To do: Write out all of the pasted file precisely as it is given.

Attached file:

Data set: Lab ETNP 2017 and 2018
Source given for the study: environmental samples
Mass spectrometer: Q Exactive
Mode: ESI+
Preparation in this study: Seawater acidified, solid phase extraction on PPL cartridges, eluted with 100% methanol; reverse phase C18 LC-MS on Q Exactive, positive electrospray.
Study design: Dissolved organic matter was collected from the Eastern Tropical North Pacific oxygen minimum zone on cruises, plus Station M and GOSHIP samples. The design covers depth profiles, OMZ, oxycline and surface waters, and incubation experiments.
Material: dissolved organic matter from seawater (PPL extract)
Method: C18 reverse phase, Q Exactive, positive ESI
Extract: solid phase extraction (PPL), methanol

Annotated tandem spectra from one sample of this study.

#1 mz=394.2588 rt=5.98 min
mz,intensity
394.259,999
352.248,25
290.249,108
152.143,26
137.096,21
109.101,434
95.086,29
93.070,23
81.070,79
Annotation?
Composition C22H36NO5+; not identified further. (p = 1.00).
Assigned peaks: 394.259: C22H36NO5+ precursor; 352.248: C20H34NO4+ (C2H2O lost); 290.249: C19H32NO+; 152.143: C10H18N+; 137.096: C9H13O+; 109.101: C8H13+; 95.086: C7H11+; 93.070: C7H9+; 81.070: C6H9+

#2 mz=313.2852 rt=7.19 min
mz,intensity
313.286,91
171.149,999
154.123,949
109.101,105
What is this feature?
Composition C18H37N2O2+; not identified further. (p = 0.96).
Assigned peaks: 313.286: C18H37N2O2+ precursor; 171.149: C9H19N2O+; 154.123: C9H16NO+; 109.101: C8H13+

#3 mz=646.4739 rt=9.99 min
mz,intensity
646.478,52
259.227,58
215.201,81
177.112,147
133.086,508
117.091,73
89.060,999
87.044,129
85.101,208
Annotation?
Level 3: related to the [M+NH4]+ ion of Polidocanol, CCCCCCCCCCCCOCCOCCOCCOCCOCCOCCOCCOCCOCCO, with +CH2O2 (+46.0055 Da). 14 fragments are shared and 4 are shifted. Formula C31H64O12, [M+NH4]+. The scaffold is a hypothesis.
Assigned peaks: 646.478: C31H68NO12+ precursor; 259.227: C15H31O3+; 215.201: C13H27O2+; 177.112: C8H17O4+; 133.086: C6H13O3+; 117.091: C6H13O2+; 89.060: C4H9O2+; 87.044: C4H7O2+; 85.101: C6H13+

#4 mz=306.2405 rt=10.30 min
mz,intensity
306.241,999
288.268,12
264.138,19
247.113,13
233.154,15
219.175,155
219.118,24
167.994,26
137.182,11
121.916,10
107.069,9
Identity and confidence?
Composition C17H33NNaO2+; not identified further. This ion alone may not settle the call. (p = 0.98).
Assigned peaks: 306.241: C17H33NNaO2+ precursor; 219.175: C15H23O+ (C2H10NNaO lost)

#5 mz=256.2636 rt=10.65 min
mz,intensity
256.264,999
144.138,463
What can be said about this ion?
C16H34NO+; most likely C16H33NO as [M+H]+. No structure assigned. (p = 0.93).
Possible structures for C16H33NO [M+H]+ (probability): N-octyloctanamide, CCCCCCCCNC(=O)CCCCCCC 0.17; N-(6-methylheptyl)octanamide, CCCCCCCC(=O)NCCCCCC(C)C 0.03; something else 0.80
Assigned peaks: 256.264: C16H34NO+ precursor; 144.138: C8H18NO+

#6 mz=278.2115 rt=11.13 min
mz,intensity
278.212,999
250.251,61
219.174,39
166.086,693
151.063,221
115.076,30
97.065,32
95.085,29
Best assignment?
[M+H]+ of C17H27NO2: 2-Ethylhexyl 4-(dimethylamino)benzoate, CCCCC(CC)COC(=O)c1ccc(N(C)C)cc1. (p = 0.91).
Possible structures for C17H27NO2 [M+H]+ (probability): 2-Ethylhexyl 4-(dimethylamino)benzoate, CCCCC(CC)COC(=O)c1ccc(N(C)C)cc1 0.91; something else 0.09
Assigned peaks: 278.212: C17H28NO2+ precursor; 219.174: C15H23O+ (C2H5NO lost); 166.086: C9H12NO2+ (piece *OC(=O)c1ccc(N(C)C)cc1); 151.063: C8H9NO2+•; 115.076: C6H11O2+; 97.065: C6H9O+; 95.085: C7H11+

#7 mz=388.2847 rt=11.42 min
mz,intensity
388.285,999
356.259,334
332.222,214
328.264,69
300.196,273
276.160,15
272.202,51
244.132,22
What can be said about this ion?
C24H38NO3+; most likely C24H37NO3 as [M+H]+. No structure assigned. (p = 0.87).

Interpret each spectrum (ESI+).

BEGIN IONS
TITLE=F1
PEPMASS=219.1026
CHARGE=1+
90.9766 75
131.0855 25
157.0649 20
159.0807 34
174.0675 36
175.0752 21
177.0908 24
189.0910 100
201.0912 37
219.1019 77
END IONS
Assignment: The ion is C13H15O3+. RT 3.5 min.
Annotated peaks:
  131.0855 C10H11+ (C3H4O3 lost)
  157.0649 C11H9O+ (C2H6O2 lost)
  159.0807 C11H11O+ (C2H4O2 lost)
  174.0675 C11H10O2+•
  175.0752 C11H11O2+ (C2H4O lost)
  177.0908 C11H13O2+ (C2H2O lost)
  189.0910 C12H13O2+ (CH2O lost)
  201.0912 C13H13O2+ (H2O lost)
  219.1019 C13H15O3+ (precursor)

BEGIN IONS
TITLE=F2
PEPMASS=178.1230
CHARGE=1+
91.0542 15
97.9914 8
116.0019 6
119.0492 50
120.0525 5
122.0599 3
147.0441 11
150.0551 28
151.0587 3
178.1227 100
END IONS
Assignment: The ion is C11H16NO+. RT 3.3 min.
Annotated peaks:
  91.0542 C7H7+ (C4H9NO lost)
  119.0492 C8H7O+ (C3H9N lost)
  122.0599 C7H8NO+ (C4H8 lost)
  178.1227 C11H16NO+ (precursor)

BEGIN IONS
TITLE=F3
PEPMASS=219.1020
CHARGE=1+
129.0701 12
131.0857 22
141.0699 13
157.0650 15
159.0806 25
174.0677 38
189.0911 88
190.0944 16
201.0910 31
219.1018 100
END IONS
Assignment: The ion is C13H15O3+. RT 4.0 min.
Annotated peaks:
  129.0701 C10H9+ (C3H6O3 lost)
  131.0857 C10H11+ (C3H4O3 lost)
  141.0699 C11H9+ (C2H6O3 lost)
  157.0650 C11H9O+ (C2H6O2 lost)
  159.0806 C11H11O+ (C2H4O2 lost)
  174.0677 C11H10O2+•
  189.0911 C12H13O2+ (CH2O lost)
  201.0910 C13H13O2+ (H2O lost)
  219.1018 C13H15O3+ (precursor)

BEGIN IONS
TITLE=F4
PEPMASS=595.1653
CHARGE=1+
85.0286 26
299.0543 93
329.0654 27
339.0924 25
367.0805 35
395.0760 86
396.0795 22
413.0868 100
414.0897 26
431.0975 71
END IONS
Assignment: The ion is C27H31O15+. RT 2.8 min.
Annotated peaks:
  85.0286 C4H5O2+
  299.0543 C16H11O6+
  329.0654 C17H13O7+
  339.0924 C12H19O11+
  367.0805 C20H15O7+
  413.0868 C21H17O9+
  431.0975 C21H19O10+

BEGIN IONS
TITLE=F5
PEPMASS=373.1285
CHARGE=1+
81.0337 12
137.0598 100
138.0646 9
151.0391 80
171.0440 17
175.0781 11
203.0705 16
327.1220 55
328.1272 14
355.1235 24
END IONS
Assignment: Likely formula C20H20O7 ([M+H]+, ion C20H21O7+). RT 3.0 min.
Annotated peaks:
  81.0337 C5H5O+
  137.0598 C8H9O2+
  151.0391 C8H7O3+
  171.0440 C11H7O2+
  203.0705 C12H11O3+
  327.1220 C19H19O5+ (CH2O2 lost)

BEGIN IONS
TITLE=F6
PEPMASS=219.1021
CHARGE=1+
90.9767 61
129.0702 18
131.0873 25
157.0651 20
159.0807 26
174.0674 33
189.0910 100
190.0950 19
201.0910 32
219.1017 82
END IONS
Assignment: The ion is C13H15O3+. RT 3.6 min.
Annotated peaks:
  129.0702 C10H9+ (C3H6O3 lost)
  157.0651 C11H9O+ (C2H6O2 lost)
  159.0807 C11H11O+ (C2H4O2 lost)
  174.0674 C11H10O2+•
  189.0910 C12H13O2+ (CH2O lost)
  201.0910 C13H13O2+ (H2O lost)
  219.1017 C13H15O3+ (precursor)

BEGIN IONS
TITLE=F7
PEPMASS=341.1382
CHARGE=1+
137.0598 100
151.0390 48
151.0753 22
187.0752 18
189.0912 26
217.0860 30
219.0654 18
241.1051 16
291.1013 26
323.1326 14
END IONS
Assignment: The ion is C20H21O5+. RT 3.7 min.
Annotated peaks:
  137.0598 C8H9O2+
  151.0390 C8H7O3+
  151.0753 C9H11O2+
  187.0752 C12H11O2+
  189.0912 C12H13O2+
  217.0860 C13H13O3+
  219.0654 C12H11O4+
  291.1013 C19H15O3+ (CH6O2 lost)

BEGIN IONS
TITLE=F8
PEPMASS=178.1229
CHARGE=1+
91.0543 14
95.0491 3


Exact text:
Data set: Lab ETNP 2017 and 2018
Source given for the study: environmental samples
Mass spectrometer: Q Exactive
Mode: ESI+
Preparation in this study: Seawater acidified, solid phase extraction on PPL cartridges, eluted with 100% methanol; reverse phase C18 LC-MS on Q Exactive, positive electrospray.
Study design: Dissolved organic matter was collected from the Eastern Tropical North Pacific oxygen minimum zone on cruises, plus Station M and GOSHIP samples. The design covers depth profiles, OMZ, oxycline and surface waters, and incubation experiments.
Material: dissolved organic matter from seawater (PPL extract)
Method: C18 reverse phase, Q Exactive, positive ESI
Extract: solid phase extraction (PPL), methanol

Annotated tandem spectra from one sample of this study.

#1 mz=394.2588 rt=5.98 min
mz,intensity
394.259,999
352.248,25
290.249,108
152.143,26
137.096,21
109.101,434
95.086,29
93.070,23
81.070,79
Annotation?
Composition C22H36NO5+; not identified further. (p = 1.00).
Assigned peaks: 394.259: C22H36NO5+ precursor; 352.248: C20H34NO4+ (C2H2O lost); 290.249: C19H32NO+; 152.143: C10H18N+; 137.096: C9H13O+; 109.101: C8H13+; 95.086: C7H11+; 93.070: C7H9+; 81.070: C6H9+

#2 mz=313.2852 rt=7.19 min
mz,intensity
313.286,91
171.149,999
154.123,949
109.101,105
What is this feature?
Composition C18H37N2O2+; not identified further. (p = 0.96).
Assigned peaks: 313.286: C18H37N2O2+ precursor; 171.149: C9H19N2O+; 154.123: C9H16NO+; 109.101: C8H13+

#3 mz=646.4739 rt=9.99 min
mz,intensity
646.478,52
259.227,58
215.201,81
177.112,147
133.086,508
117.091,73
89.060,999
87.044,129
85.101,208
Annotation?
Level 3: related to the [M+NH4]+ ion of Polidocanol, CCCCCCCCCCCCOCCOCCOCCOCCOCCOCCOCCOCCOCCO, with +CH2O2 (+46.0055 Da). 14 fragments are shared and 4 are shifted. Formula C31H64O12, [M+NH4]+. The scaffold is a hypothesis.
Assigned peaks: 646.478: C31H68NO12+ precursor; 259.227: C15H31O3+; 215.201: C13H27O2+; 177.112: C8H17O4+; 133.086: C6H13O3+; 117.091: C6H13O2+; 89.060: C4H9O2+; 87.044: C4H7O2+; 85.101: C6H13+

#4 mz=306.2405 rt=10.30 min
mz,intensity
306.241,999
288.268,12
264.138,19
247.113,13
233.154,15
219.175,155
219.118,24
167.994,26
137.182,11
121.916,10
107.069,9
Identity and confidence?
Composition C17H33NNaO2+; not identified further. This ion alone may not settle the call. (p = 0.98).
Assigned peaks: 306.241: C17H33NNaO2+ precursor; 219.175: C15H23O+ (C2H10NNaO lost)

#5 mz=256.2636 rt=10.65 min
mz,intensity
256.264,999
144.138,463
What can be said about this ion?
C16H34NO+; most likely C16H33NO as [M+H]+. No structure assigned. (p = 0.93).
Possible structures for C16H33NO [M+H]+ (probability): N-octyloctanamide, CCCCCCCCNC(=O)CCCCCCC 0.17; N-(6-methylheptyl)octanamide, CCCCCCCC(=O)NCCCCCC(C)C 0.03; something else 0.80
Assigned peaks: 256.264: C16H34NO+ precursor; 144.138: C8H18NO+

#6 mz=278.2115 rt=11.13 min
mz,intensity
278.212,999
250.251,61
219.174,39
166.086,693
151.063,221
115.076,30
97.065,32
95.085,29
Best assignment?
[M+H]+ of C17H27NO2: 2-Ethylhexyl 4-(dimethylamino)benzoate, CCCCC(CC)COC(=O)c1ccc(N(C)C)cc1. (p = 0.91).
Possible structures for C17H27NO2 [M+H]+ (probability): 2-Ethylhexyl 4-(dimethylamino)benzoate, CCCCC(CC)COC(=O)c1ccc(N(C)C)cc1 0.91; something else 0.09
Assigned peaks: 278.212: C17H28NO2+ precursor; 219.174: C15H23O+ (C2H5NO lost); 166.086: C9H12NO2+ (piece *OC(=O)c1ccc(N(C)C)cc1); 151.063: C8H9NO2+•; 115.076: C6H11O2+; 97.065: C6H9O+; 95.085: C7H11+

#7 mz=388.2847 rt=11.42 min
mz,intensity
388.285,999
356.259,334
332.222,214
328.264,69
300.196,273
276.160,15
272.202,51
244.132,22
What can be said about this ion?
C24H38NO3+; most likely C24H37NO3 as [M+H]+. No structure assigned. (p = 0.87).

Interpret each spectrum (ESI+).

BEGIN IONS
TITLE=F1
PEPMASS=219.1026
CHARGE=1+
90.9766 75
131.0855 25
157.0649 20
159.0807 34
174.0675 36
175.0752 21
177.0908 24
189.0910 100
201.0912 37
219.1019 77
END IONS
Assignment: The ion is C13H15O3+. RT 3.5 min.
Annotated peaks:
  131.0855 C10H11+ (C3H4O3 lost)
  157.0649 C11H9O+ (C2H6O2 lost)
  159.0807 C11H11O+ (C2H4O2 lost)
  174.0675 C11H10O2+•
  175.0752 C11H11O2+ (C2H4O lost)
  177.0908 C11H13O2+ (C2H2O lost)
  189.0910 C12H13O2+ (CH2O lost)
  201.0912 C13H13O2+ (H2O lost)
  219.1019 C13H15O3+ (precursor)

BEGIN IONS
TITLE=F2
PEPMASS=178.1230
CHARGE=1+
91.0542 15
97.9914 8
116.0019 6
119.0492 50
120.0525 5
122.0599 3
147.0441 11
150.0551 28
151.0587 3
178.1227 100
END IONS
Assignment: The ion is C11H16NO+. RT 3.3 min.
Annotated peaks:
  91.0542 C7H7+ (C4H9NO lost)
  119.0492 C8H7O+ (C3H9N lost)
  122.0599 C7H8NO+ (C4H8 lost)
  178.1227 C11H16NO+ (precursor)

BEGIN IONS
TITLE=F3
PEPMASS=219.1020
CHARGE=1+
129.0701 12
131.0857 22
141.0699 13
157.0650 15
159.0806 25
174.0677 38
189.0911 88
190.0944 16
201.0910 31
219.1018 100
END IONS
Assignment: The ion is C13H15O3+. RT 4.0 min.
Annotated peaks:
  129.0701 C10H9+ (C3H6O3 lost)
  131.0857 C10H11+ (C3H4O3 lost)
  141.0699 C11H9+ (C2H6O3 lost)
  157.0650 C11H9O+ (C2H6O2 lost)
  159.0806 C11H11O+ (C2H4O2 lost)
  174.0677 C11H10O2+•
  189.0911 C12H13O2+ (CH2O lost)
  201.0910 C13H13O2+ (H2O lost)
  219.1018 C13H15O3+ (precursor)

BEGIN IONS
TITLE=F4
PEPMASS=595.1653
CHARGE=1+
85.0286 26
299.0543 93
329.0654 27
339.0924 25
367.0805 35
395.0760 86
396.0795 22
413.0868 100
414.0897 26
431.0975 71
END IONS
Assignment: The ion is C27H31O15+. RT 2.8 min.
Annotated peaks:
  85.0286 C4H5O2+
  299.0543 C16H11O6+
  329.0654 C17H13O7+
  339.0924 C12H19O11+
  367.0805 C20H15O7+
  413.0868 C21H17O9+
  431.0975 C21H19O10+

BEGIN IONS
TITLE=F5
PEPMASS=373.1285
CHARGE=1+
81.0337 12
137.0598 100
138.0646 9
151.0391 80
171.0440 17
175.0781 11
203.0705 16
327.1220 55
328.1272 14
355.1235 24
END IONS
Assignment: Likely formula C20H20O7 ([M+H]+, ion C20H21O7+). RT 3.0 min.
Annotated peaks:
  81.0337 C5H5O+
  137.0598 C8H9O2+
  151.0391 C8H7O3+
  171.0440 C11H7O2+
  203.0705 C12H11O3+
  327.1220 C19H19O5+ (CH2O2 lost)

BEGIN IONS
TITLE=F6
PEPMASS=219.1021
CHARGE=1+
90.9767 61
129.0702 18
131.0873 25
157.0651 20
159.0807 26
174.0674 33
189.0910 100
190.0950 19
201.0910 32
219.1017 82
END IONS
Assignment: The ion is C13H15O3+. RT 3.6 min.
Annotated peaks:
  129.0702 C10H9+ (C3H6O3 lost)
  157.0651 C11H9O+ (C2H6O2 lost)
  159.0807 C11H11O+ (C2H4O2 lost)
  174.0674 C11H10O2+•
  189.0910 C12H13O2+ (CH2O lost)
  201.0910 C13H13O2+ (H2O lost)
  219.1017 C13H15O3+ (precursor)

BEGIN IONS
TITLE=F7
PEPMASS=341.1382
CHARGE=1+
137.0598 100
151.0390 48
151.0753 22
187.0752 18
189.0912 26
217.0860 30
219.0654 18
241.1051 16
291.1013 26
323.1326 14
END IONS
Assignment: The ion is C20H21O5+. RT 3.7 min.
Annotated peaks:
  137.0598 C8H9O2+
  151.0390 C8H7O3+
  151.0753 C9H11O2+
  187.0752 C12H11O2+
  189.0912 C12H13O2+
  217.0860 C13H13O3+
  219.0654 C12H11O4+
  291.1013 C19H15O3+ (CH6O2 lost)

BEGIN IONS
TITLE=F8
PEPMASS=178.1229
CHARGE=1+
91.0543 14
95.0491 3